HitClips Are Hot

Where Pogs and Pokemon once ruled, HitClips have taken over. HitClips are hot. So hot, in fact, that Hasbro Incorporated's Tiger Electronics division has sold more than 20 million of them at $3.99 each. That's $80 million gross on a single product, a figure that probably no high-end audio company has ever reached.

Tiger Electronics has also sold truckloads of HitClips players at just under $20 each. But unless you happen to have kids under the age of 12, you've probably never heard of the format—and for good reason. HitClips are so far below the high-fidelity radar that audiophiles would never even notice them.

HitClips, which resemble the CompactFlash solid-state memory cards used with digital cameras, contain ultra-low-fi mono one-minute special mixes of pop songs by the likes of Britney Spears and 'N Sync. They don't even contain entire songs, which doesn't seem to bother the kids who buy them. HitClips chips can be carried in bandoleers, played in clip-on players, and traded like grade-school currency.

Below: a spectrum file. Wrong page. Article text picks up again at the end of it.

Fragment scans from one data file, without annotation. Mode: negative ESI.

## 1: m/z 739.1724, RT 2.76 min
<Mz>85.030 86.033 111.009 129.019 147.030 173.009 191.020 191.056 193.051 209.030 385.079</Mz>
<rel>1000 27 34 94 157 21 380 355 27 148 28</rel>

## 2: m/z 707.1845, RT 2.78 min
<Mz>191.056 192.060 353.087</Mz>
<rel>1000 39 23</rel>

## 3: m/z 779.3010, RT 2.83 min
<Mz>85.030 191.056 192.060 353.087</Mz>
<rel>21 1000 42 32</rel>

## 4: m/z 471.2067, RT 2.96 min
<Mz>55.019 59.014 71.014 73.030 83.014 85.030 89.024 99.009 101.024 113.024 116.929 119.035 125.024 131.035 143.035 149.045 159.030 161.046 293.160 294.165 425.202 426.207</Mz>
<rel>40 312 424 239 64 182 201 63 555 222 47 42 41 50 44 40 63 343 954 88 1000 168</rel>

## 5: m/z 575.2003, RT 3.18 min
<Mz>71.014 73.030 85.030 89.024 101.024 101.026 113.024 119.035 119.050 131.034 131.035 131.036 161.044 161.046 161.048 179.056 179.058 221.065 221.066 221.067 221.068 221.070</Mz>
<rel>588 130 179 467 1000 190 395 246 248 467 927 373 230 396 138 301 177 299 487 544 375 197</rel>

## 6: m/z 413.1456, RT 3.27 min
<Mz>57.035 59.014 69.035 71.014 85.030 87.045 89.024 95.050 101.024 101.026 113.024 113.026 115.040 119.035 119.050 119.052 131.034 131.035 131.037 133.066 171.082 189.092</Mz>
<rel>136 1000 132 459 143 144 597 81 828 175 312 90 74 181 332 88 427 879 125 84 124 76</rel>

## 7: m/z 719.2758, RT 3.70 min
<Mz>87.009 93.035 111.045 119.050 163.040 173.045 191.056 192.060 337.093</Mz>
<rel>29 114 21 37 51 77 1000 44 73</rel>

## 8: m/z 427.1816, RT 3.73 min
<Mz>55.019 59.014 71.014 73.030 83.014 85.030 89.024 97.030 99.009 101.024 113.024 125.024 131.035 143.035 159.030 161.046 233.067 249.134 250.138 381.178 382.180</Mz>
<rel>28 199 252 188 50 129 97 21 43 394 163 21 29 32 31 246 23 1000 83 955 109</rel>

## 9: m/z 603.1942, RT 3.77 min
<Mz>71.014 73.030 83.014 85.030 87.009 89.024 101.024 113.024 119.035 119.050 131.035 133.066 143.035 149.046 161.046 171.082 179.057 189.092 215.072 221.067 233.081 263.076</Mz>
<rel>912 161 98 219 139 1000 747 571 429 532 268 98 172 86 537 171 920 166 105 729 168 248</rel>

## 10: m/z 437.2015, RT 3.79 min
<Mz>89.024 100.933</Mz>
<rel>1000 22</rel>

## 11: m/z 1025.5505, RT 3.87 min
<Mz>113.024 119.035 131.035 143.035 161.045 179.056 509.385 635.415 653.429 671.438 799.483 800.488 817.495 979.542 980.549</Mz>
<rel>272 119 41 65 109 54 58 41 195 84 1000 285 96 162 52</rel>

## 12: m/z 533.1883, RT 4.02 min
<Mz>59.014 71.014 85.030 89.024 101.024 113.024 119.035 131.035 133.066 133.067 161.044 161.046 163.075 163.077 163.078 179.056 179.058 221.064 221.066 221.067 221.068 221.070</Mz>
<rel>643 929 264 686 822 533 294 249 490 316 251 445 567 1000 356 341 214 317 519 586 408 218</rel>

HitClips were first distributed through a promotional tie-in with fast-food chain McDonald's, but have become so popular that they are now part of many artists' marketing plans. As low-cost promotional items, HitClips may boost CD sales by generating interest in artists that kids may not have previously heard. The clips are tightly bunched in frequently-churned displays that create "buzz by association" for little-known artists.

"When record labels and artists saw the momentum, they were all ready to jump on board," Tiger Electronics music division president Dave Capper told Chris Marlowe of the Hollywood Reporter. "Now we have more interested artists than we can fit in the line."

HitClips are also a revenue stream for participating artists, according to entertainment attorney Ken Hertz. "Records are poorly marketed to a wide constituency," he told Marlowe. "My people don't make money off records . . . They don't generate a lot of revenue." HitClips can do a lot to change that picture, Capper agreed. "For the right artists," he explained, "we've become an invaluable part of the marketing mix."